After graduating from high school, Holcomb worked at the Marin Humane Society before joining International Photo of Jay Holcomb in 1970s bottle feeding a raccoonBird Rescue, founded in 1971 by Alice Berkner. “Alice and I agreed that this organization was and should be for the birds and about the birds, with every action taken to be in their best interest,” Holcomb told Bay Nature magazine in 2010. “In 40 years, we have never wavered from that promise.”

Holcomb is survived by his mother, Joan Finney, two sisters, Judy Craven and Marianne Groth; brother, Don Stauffer; niece, Wendy Massey; nephew, Kenneth Craven; goddaughter, Elizabeth Russell; and close friends, Mark Russell and Russ Curtis.

Per his wishes, in lieu of flowers, donations may be made to a memorial fund established in Holcomb’s name benefiting wildlife rescue efforts at International Bird Rescue. Go here: Jay Holcomb Memorial Fund.

If you prefer to give by check, contributions may be mailed to:

International Bird Rescue
Attn: Jay Holcomb Memorial Fund
4369 Cordelia Road
Fairfield, CA 94534

Barbara Callahan, a longtime senior staff member of International Bird Rescue who trained under Holcomb and serves as global response director, has been appointed interim executive director of the organization by the board of directors.

A public memorial is planned, details of which will be announced soon.

Our original post on the news of Jay’s death has a comment thread of dozens of people whose lives Jay touched. Click here to leave your own remembrance.

More obituaries and remembrances:

Associated Press: Jay Holcomb, Pioneer in Bird Rescue, Dies at 63

Los Angeles Times: Jay Holcomb, longtime leader in seabird rescue and rehab, dies at 63

San Francisco Chronicle: Jay Holcomb, beloved bird rescuer, dead at 63

Daily Breeze: Jay Holcomb, 1951-2014: International Bird Rescue center director dies at the age of 63

Jay’s Bird Blog

Jay with Bird Rescue founder Alice Berkner

Photo of Jay Holcomb releasing cleaned penguins in 2000 after the Treasure Oil Spill in Cape Town, SA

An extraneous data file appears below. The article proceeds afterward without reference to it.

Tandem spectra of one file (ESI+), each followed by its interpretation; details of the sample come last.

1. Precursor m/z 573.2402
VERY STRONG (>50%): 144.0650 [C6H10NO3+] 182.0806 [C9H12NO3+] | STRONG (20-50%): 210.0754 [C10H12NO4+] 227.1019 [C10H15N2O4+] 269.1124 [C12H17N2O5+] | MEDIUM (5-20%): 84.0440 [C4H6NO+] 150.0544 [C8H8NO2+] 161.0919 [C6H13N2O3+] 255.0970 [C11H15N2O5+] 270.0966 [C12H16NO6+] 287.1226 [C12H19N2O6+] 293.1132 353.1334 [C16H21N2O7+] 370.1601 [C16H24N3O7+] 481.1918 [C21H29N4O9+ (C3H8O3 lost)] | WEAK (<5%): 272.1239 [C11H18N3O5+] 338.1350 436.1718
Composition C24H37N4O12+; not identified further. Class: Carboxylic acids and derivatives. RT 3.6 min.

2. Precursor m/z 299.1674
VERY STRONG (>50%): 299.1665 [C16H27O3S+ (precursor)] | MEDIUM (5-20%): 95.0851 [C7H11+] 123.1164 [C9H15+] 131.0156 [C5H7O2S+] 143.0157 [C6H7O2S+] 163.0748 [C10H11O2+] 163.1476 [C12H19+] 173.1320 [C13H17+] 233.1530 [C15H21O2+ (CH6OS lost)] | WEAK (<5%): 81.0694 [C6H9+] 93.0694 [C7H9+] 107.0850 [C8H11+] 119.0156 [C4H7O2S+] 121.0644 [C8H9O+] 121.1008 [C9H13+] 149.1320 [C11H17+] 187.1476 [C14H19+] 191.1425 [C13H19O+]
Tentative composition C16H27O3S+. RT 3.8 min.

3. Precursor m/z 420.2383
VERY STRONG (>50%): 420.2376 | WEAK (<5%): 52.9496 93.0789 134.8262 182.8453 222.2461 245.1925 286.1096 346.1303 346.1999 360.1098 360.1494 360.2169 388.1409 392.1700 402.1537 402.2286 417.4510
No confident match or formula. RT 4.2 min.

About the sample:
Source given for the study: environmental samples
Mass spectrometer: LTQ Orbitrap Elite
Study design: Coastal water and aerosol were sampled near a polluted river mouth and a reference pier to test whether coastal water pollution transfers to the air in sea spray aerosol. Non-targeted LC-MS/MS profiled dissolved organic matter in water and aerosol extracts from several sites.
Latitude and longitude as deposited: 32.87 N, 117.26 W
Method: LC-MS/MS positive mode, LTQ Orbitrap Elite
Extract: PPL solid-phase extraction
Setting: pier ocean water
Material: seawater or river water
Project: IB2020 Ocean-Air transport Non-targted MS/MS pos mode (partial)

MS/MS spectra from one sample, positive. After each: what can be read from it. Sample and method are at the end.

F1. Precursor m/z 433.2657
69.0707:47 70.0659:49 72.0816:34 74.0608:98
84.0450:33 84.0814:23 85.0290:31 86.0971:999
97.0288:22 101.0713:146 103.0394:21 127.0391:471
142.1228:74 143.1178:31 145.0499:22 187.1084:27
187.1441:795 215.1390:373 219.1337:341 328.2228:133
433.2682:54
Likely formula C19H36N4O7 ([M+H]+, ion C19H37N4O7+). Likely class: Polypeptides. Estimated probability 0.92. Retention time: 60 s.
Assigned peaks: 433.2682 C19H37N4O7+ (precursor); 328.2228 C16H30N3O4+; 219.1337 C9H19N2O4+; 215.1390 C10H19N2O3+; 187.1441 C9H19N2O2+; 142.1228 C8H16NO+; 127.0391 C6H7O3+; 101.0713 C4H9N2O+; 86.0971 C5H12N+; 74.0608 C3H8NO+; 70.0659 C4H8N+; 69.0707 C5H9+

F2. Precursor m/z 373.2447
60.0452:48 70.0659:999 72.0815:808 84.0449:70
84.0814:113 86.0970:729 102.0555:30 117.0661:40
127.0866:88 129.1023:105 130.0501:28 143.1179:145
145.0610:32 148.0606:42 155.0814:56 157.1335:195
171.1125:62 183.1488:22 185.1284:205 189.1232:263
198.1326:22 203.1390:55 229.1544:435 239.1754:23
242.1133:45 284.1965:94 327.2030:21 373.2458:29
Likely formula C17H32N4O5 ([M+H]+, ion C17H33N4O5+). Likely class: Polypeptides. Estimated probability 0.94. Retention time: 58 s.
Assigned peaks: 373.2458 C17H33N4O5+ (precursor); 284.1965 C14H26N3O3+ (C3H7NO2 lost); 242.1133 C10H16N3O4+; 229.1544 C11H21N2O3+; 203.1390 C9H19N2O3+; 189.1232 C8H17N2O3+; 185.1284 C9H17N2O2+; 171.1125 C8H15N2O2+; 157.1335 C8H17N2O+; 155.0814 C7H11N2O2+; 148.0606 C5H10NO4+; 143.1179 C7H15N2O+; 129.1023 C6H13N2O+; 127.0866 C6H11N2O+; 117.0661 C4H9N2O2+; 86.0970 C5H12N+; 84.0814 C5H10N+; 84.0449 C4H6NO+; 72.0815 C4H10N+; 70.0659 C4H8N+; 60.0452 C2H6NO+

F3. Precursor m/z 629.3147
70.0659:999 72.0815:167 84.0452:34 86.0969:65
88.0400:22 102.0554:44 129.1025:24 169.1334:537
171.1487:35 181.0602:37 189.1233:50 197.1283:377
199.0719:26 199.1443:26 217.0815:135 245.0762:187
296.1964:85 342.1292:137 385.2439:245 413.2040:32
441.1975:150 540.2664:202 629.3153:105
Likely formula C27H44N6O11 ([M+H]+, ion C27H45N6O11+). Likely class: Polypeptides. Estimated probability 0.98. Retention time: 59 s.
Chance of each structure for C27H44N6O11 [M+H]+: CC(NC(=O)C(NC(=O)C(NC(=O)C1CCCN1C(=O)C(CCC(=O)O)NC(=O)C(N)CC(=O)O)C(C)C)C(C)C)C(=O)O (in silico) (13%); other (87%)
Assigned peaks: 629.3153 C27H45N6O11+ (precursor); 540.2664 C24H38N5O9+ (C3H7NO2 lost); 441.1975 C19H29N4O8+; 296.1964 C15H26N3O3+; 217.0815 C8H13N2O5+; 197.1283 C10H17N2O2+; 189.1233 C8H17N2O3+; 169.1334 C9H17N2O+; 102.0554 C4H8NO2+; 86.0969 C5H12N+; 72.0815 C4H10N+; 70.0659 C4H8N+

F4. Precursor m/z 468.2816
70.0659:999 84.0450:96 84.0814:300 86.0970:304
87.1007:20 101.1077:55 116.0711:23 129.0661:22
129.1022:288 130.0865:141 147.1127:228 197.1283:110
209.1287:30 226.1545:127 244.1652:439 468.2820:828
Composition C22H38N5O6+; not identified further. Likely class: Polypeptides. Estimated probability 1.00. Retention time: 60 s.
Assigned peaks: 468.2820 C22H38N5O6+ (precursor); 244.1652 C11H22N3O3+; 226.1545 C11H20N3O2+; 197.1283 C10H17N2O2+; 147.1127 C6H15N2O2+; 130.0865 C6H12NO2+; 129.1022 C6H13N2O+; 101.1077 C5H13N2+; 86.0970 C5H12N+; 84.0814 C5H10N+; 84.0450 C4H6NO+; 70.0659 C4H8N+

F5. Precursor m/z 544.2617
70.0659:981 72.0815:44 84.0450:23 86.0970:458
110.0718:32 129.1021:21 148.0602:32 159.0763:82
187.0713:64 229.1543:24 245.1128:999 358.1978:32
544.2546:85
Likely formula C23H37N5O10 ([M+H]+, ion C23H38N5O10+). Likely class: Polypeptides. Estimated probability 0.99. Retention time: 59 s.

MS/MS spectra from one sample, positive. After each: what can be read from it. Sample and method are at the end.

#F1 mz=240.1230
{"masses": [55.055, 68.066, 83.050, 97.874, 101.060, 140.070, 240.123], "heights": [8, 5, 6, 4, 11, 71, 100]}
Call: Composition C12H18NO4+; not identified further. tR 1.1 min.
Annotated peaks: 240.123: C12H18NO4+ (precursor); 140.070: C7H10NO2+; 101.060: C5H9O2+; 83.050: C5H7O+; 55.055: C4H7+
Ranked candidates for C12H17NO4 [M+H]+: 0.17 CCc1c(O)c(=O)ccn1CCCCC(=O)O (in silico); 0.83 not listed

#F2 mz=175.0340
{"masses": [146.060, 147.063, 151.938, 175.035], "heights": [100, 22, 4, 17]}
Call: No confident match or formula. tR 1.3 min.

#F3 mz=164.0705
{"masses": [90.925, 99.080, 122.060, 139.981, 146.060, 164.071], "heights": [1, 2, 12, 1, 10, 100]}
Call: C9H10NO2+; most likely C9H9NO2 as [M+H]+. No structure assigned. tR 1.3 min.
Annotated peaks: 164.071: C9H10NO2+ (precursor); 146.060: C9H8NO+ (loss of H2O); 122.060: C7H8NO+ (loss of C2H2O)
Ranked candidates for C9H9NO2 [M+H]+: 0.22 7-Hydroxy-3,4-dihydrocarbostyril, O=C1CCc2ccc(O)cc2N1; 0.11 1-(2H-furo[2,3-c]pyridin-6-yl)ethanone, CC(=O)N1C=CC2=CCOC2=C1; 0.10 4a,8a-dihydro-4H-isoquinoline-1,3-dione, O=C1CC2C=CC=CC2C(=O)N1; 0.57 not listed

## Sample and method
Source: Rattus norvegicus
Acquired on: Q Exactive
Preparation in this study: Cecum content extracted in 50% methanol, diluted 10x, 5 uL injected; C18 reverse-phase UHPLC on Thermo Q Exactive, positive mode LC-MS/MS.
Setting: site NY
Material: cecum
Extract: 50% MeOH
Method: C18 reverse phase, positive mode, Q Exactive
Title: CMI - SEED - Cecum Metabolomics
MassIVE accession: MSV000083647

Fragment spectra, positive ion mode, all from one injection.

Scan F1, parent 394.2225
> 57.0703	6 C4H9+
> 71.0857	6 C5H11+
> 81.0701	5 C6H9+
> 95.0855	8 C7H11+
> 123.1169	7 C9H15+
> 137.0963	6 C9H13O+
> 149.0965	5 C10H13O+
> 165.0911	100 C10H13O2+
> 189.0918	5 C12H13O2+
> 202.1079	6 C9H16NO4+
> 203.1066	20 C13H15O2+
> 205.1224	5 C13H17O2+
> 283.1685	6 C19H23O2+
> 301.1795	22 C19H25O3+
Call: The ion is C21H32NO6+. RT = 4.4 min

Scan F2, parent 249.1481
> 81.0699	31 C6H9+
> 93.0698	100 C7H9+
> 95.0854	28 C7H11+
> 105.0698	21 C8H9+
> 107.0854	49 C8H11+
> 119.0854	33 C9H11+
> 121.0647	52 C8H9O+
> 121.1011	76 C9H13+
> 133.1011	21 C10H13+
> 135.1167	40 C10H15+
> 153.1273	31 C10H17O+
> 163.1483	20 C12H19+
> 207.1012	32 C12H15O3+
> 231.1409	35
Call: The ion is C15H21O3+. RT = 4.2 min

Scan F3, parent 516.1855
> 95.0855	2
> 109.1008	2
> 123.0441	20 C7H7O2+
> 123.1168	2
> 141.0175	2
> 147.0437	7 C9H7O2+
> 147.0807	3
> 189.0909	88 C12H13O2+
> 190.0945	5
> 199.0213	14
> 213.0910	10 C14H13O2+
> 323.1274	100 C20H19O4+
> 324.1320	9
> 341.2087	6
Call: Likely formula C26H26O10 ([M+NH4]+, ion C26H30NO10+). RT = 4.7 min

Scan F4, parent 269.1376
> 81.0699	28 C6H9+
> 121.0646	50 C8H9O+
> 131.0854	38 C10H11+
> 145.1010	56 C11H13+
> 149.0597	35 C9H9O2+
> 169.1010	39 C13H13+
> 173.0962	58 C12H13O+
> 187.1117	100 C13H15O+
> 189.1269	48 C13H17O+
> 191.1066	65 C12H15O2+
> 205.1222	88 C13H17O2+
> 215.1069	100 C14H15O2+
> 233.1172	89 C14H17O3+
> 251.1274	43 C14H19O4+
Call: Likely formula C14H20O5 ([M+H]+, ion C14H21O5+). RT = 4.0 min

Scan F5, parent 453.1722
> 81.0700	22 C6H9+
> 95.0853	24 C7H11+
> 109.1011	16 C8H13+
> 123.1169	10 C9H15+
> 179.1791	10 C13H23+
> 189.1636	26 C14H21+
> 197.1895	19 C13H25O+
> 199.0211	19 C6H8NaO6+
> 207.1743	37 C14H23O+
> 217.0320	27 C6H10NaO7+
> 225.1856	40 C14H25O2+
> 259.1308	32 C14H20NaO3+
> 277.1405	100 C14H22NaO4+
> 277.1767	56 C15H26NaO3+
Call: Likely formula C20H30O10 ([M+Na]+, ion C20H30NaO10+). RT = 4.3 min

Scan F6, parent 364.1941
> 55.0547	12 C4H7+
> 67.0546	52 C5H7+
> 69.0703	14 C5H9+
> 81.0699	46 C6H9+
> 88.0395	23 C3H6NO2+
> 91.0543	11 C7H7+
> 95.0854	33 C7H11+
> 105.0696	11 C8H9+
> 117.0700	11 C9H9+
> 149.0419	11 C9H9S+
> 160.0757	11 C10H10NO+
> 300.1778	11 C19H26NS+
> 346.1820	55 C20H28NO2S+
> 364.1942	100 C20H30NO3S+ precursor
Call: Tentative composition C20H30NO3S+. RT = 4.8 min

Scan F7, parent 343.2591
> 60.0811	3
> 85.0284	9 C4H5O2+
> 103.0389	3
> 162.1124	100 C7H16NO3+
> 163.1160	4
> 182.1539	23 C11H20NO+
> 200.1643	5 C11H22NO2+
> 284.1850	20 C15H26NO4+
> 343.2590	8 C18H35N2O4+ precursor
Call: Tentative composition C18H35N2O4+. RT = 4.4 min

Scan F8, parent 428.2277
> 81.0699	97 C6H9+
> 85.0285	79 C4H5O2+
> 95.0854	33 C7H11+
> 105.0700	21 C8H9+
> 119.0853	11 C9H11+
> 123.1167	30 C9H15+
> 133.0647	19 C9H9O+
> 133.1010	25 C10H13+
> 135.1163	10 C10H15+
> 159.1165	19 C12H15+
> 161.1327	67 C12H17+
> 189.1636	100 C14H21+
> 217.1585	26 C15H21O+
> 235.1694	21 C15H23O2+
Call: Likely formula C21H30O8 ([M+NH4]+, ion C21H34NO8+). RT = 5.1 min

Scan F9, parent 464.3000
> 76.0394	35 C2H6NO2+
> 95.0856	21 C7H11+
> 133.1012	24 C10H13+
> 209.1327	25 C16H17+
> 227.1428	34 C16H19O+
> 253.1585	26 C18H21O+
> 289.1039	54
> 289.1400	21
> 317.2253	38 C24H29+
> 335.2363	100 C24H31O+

Jay Holcomb led an effort in 2000 to help save more than 20,000 oiled African Penguins at the Treasure Oil Spill in Cape Town, South Africa. Photo: Jon Hrusa/IFAW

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Jay at a KNX-1070 open house event at Bird Resscue’s Los Angeles wildlife center, 2013

17 thoughts on “Jay Holcomb, 1951-2014”

  1. Jay will truly be missed … by me … and by many other humans, birds and other wild creatures. I first met Jay during the the SF Bay oil spill of 1971 and we have been good friends ever since. He was truly a pioneer in caring for and rehabilitating oiled wild birds. What a shocking loss.

  2. An enormous loss ~ On behalf of our foundation and our love of wildlife ~ we salute you, Jay ~ for caring so much ~ and for being here with us on our magnificent planet ~

  3. Jay, we know you are watching over all of us from above …. and still caring for all of the animals, just from a new location….. Do not fret, we will continue your journey, your efforts, your passion for to help the animals will live on … We will miss you, but you are forever in our hearts. I know we will see you again …. just meet us at the pearly white gates as we cross over (no doubt holding a bird in hand !!!)…. Thank you for everything Jay… We love you dearly….. my sincerest condolences to the family…… RIP…..

  4. Jay was a wonderful man with a huge heart, so dedicated, with a great sense of humor. He was so articulate and spoke eloquently on behalf of the birds that matter so much to so many of us. I loved him and working with him on the board of IWRC. He was a great mentor and model for many.

  5. I am grateful to have learned how to wash birds from Jay. We are all so much better for having had him in our life, and so are the animals! We must continue his mission. We all have to remember to care for all of the wonderful animals that share our world.